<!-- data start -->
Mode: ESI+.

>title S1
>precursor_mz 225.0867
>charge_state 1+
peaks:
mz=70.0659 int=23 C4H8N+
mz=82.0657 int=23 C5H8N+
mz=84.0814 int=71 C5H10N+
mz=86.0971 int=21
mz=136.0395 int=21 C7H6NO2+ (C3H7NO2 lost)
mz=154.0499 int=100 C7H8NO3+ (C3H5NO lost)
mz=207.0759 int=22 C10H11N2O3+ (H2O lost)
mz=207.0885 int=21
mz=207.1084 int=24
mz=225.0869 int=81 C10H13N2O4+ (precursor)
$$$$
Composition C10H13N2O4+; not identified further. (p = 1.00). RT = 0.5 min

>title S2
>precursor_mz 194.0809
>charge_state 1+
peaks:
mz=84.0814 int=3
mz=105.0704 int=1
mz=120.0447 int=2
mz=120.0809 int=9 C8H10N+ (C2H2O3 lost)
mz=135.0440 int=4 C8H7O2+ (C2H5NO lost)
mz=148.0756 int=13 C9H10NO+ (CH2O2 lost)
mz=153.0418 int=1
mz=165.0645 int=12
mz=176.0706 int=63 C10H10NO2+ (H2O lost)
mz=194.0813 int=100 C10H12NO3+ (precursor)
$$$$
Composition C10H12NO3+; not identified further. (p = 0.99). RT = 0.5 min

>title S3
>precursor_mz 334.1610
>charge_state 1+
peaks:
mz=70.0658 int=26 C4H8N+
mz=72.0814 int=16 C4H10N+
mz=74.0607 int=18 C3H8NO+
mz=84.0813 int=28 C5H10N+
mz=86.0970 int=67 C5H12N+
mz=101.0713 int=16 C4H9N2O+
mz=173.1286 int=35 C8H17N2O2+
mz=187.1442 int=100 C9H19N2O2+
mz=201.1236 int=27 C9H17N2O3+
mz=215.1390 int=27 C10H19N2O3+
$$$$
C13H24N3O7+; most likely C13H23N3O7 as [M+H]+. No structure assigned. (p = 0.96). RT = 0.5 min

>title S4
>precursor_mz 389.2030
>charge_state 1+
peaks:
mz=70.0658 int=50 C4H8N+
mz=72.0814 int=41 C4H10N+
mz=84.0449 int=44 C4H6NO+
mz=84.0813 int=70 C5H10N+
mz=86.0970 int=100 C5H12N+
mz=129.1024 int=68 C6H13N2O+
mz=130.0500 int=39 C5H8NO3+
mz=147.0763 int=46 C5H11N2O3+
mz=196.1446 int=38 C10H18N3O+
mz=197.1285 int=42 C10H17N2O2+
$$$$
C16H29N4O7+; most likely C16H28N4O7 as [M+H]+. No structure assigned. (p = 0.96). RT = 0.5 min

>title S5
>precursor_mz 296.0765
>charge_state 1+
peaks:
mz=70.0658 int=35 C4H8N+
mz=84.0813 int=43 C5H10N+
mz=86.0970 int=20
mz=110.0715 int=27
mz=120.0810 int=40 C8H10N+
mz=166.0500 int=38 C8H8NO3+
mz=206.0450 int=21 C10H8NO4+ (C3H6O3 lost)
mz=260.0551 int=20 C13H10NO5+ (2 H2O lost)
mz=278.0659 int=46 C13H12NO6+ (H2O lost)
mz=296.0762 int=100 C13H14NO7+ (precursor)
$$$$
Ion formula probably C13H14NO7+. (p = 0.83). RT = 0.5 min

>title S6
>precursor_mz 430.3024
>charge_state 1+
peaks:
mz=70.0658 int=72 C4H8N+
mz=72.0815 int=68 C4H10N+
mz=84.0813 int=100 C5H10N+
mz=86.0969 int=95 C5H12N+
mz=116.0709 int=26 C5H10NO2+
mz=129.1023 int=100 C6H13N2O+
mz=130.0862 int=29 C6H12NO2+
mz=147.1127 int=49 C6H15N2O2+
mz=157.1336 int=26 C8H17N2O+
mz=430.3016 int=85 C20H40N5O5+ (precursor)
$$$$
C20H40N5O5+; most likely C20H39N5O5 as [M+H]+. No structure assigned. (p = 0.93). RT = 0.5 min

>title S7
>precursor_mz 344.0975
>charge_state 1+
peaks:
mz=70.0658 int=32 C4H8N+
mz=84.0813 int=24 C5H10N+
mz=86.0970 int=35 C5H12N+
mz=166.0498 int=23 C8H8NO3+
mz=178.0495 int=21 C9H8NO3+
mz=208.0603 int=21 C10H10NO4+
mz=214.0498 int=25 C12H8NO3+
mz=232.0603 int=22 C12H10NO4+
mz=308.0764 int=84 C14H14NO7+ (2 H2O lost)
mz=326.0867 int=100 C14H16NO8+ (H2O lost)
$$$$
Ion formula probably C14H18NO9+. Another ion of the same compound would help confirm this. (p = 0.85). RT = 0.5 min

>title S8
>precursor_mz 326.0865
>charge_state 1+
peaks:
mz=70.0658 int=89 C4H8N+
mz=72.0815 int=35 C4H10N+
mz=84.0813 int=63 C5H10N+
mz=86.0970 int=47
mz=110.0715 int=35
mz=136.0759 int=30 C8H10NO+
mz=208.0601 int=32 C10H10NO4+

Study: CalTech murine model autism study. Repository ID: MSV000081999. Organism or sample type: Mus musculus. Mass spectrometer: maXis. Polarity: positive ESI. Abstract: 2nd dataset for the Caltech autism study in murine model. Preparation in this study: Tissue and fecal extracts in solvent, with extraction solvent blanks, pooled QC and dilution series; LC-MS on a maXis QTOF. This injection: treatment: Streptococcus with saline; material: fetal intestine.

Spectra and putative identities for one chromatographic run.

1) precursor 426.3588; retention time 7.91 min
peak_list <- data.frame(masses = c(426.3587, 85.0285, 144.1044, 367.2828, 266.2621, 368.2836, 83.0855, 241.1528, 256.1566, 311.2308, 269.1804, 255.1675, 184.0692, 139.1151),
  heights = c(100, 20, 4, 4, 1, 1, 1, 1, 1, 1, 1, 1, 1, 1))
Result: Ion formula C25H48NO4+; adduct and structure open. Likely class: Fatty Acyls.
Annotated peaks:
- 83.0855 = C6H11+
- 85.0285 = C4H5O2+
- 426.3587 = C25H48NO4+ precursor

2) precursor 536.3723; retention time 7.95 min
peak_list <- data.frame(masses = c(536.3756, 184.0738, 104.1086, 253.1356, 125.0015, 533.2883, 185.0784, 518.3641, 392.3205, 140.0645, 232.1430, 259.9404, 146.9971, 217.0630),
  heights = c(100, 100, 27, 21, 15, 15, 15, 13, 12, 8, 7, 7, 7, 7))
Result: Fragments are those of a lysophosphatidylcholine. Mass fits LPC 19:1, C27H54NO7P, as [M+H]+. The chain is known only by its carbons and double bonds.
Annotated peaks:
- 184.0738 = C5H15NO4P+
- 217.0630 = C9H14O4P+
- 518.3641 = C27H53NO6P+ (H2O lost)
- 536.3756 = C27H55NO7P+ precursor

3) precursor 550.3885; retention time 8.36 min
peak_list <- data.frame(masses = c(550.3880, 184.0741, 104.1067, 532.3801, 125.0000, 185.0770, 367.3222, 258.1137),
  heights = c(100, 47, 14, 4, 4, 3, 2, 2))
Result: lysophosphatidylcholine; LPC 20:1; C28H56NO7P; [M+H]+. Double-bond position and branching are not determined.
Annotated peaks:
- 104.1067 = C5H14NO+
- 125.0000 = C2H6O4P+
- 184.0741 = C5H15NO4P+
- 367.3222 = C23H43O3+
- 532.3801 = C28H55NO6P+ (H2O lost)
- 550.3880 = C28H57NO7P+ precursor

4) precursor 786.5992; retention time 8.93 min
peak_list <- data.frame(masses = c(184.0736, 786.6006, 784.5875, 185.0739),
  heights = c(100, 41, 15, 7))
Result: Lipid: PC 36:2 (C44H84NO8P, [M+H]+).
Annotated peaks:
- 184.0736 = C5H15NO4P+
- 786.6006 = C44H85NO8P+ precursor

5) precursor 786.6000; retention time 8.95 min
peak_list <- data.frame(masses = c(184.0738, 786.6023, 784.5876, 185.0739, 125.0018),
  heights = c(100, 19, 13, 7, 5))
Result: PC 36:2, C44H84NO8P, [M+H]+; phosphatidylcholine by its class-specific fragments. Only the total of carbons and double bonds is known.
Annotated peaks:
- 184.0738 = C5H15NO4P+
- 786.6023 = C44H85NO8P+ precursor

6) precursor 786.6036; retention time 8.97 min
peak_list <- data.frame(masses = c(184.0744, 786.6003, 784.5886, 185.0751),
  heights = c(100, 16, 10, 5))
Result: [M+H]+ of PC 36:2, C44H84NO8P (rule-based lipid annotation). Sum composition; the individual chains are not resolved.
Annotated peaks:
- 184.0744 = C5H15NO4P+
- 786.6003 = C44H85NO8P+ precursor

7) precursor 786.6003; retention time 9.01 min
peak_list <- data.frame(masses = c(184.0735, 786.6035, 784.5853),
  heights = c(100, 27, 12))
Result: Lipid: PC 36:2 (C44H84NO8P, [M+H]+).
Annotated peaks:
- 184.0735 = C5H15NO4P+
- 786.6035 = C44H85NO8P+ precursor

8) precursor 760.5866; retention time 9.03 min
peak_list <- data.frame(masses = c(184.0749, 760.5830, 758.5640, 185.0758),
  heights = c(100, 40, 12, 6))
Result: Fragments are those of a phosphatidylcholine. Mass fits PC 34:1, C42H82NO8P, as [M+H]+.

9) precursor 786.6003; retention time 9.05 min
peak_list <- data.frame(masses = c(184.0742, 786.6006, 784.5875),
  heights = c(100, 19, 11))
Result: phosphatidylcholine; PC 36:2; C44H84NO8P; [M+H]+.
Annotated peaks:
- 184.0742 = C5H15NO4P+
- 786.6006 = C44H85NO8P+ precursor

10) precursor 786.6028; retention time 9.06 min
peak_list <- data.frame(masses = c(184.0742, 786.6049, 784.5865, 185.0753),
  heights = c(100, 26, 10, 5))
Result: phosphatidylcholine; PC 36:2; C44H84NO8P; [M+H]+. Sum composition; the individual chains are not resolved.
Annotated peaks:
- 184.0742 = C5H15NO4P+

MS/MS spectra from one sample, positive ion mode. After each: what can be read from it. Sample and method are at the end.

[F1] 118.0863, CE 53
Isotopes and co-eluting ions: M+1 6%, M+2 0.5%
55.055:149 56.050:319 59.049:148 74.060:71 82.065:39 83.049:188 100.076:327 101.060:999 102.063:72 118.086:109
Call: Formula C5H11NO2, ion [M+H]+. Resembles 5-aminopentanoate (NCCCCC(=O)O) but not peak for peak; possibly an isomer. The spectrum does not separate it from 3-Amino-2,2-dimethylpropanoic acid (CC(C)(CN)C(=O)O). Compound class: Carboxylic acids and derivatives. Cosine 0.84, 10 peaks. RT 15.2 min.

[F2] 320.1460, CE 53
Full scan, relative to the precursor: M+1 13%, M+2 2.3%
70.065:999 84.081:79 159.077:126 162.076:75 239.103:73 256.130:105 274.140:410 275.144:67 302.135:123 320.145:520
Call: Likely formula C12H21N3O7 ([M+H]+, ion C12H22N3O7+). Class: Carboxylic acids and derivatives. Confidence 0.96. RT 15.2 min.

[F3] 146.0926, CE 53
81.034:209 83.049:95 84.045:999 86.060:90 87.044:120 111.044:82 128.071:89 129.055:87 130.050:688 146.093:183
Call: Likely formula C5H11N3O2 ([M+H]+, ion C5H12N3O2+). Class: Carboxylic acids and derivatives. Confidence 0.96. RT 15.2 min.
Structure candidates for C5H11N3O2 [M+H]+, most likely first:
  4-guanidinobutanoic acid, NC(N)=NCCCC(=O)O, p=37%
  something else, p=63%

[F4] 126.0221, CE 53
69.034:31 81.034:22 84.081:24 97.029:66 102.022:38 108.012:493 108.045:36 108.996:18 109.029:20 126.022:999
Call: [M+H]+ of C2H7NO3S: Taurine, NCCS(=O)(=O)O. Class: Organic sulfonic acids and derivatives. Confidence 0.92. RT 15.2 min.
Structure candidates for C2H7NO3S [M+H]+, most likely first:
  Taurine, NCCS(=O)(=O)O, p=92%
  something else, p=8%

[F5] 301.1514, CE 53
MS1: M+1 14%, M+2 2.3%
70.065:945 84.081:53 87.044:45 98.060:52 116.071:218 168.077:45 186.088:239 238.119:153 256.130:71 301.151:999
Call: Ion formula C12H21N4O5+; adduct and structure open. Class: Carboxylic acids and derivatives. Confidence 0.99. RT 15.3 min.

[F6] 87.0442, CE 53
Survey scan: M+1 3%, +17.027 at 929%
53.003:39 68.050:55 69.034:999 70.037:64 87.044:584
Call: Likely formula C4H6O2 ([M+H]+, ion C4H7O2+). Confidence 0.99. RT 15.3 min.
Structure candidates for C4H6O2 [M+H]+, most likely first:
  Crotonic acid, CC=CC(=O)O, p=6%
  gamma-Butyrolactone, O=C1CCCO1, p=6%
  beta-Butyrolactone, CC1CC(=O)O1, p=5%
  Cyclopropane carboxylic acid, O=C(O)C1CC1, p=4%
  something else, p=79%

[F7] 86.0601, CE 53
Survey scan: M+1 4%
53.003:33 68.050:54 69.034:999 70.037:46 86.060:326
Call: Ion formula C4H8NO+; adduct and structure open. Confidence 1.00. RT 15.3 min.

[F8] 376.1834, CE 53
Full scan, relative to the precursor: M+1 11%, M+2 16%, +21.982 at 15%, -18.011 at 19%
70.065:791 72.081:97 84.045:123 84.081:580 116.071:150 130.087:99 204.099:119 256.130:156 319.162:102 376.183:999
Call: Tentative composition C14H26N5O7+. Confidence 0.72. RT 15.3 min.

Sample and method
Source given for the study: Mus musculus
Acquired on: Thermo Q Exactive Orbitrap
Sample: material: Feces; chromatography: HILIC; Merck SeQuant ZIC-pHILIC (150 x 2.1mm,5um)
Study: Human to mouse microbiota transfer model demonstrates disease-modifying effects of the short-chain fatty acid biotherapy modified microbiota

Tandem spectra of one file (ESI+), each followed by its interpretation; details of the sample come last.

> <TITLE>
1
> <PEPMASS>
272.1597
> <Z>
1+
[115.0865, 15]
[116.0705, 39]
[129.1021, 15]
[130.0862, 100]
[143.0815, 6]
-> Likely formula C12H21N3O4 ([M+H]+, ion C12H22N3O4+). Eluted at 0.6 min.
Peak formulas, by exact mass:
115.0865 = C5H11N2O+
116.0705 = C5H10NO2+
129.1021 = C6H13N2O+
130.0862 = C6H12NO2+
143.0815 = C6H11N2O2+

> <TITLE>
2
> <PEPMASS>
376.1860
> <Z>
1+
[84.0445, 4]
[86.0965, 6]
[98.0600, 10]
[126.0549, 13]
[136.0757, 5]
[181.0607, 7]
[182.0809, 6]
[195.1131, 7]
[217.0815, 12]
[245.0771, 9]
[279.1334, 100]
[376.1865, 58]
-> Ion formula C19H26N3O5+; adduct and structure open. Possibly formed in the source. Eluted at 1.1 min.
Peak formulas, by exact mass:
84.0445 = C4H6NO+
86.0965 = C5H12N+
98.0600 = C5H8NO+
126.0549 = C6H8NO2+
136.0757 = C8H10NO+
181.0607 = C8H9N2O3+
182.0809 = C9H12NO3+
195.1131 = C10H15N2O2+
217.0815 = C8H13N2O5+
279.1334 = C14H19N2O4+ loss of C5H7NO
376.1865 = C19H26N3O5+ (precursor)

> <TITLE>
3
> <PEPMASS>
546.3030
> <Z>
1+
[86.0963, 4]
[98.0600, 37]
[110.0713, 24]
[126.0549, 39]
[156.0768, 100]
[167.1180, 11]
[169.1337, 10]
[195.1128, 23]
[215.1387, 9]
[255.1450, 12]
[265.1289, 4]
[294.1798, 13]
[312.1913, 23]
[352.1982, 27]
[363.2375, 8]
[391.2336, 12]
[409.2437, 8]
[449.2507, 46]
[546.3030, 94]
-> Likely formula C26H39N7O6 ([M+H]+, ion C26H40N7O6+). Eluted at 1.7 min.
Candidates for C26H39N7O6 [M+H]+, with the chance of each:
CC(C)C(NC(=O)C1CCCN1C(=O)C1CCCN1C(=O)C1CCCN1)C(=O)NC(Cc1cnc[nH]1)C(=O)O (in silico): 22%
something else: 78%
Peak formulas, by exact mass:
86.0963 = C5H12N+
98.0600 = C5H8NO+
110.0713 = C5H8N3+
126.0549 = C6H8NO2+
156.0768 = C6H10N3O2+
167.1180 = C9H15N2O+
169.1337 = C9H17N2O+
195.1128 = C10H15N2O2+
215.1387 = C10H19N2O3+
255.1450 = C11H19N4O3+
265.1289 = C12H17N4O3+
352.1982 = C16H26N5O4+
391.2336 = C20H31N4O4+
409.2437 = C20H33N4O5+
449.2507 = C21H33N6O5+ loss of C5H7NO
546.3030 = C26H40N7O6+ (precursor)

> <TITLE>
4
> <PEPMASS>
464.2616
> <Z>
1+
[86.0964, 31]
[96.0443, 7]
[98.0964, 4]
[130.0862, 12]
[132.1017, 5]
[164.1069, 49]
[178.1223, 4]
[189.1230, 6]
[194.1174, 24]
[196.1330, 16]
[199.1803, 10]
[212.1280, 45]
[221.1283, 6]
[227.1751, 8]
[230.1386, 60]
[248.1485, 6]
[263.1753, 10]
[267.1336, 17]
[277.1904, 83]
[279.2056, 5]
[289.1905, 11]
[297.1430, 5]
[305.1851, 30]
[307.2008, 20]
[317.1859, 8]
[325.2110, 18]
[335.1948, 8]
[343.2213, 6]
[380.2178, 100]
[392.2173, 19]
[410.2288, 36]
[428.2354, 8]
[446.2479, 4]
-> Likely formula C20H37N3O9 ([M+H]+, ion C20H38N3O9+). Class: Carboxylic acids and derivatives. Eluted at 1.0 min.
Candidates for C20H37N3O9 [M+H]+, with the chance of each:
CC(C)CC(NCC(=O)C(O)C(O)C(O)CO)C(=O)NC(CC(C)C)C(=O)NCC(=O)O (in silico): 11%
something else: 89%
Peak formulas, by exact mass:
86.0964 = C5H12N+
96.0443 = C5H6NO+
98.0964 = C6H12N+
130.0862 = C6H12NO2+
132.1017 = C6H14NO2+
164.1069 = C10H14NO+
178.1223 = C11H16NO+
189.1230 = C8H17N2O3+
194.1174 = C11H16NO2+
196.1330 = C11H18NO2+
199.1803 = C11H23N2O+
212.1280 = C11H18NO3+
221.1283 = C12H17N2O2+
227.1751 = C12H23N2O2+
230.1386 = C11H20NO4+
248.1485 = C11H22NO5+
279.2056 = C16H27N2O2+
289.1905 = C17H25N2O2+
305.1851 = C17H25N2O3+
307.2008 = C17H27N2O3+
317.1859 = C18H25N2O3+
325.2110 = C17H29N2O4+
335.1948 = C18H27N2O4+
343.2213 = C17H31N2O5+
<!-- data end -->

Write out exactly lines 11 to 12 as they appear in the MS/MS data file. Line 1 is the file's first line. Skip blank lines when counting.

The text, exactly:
mz=154.0499 int=100 C7H8NO3+ (C3H5NO lost)
mz=207.0759 int=22 C10H11N2O3+ (H2O lost)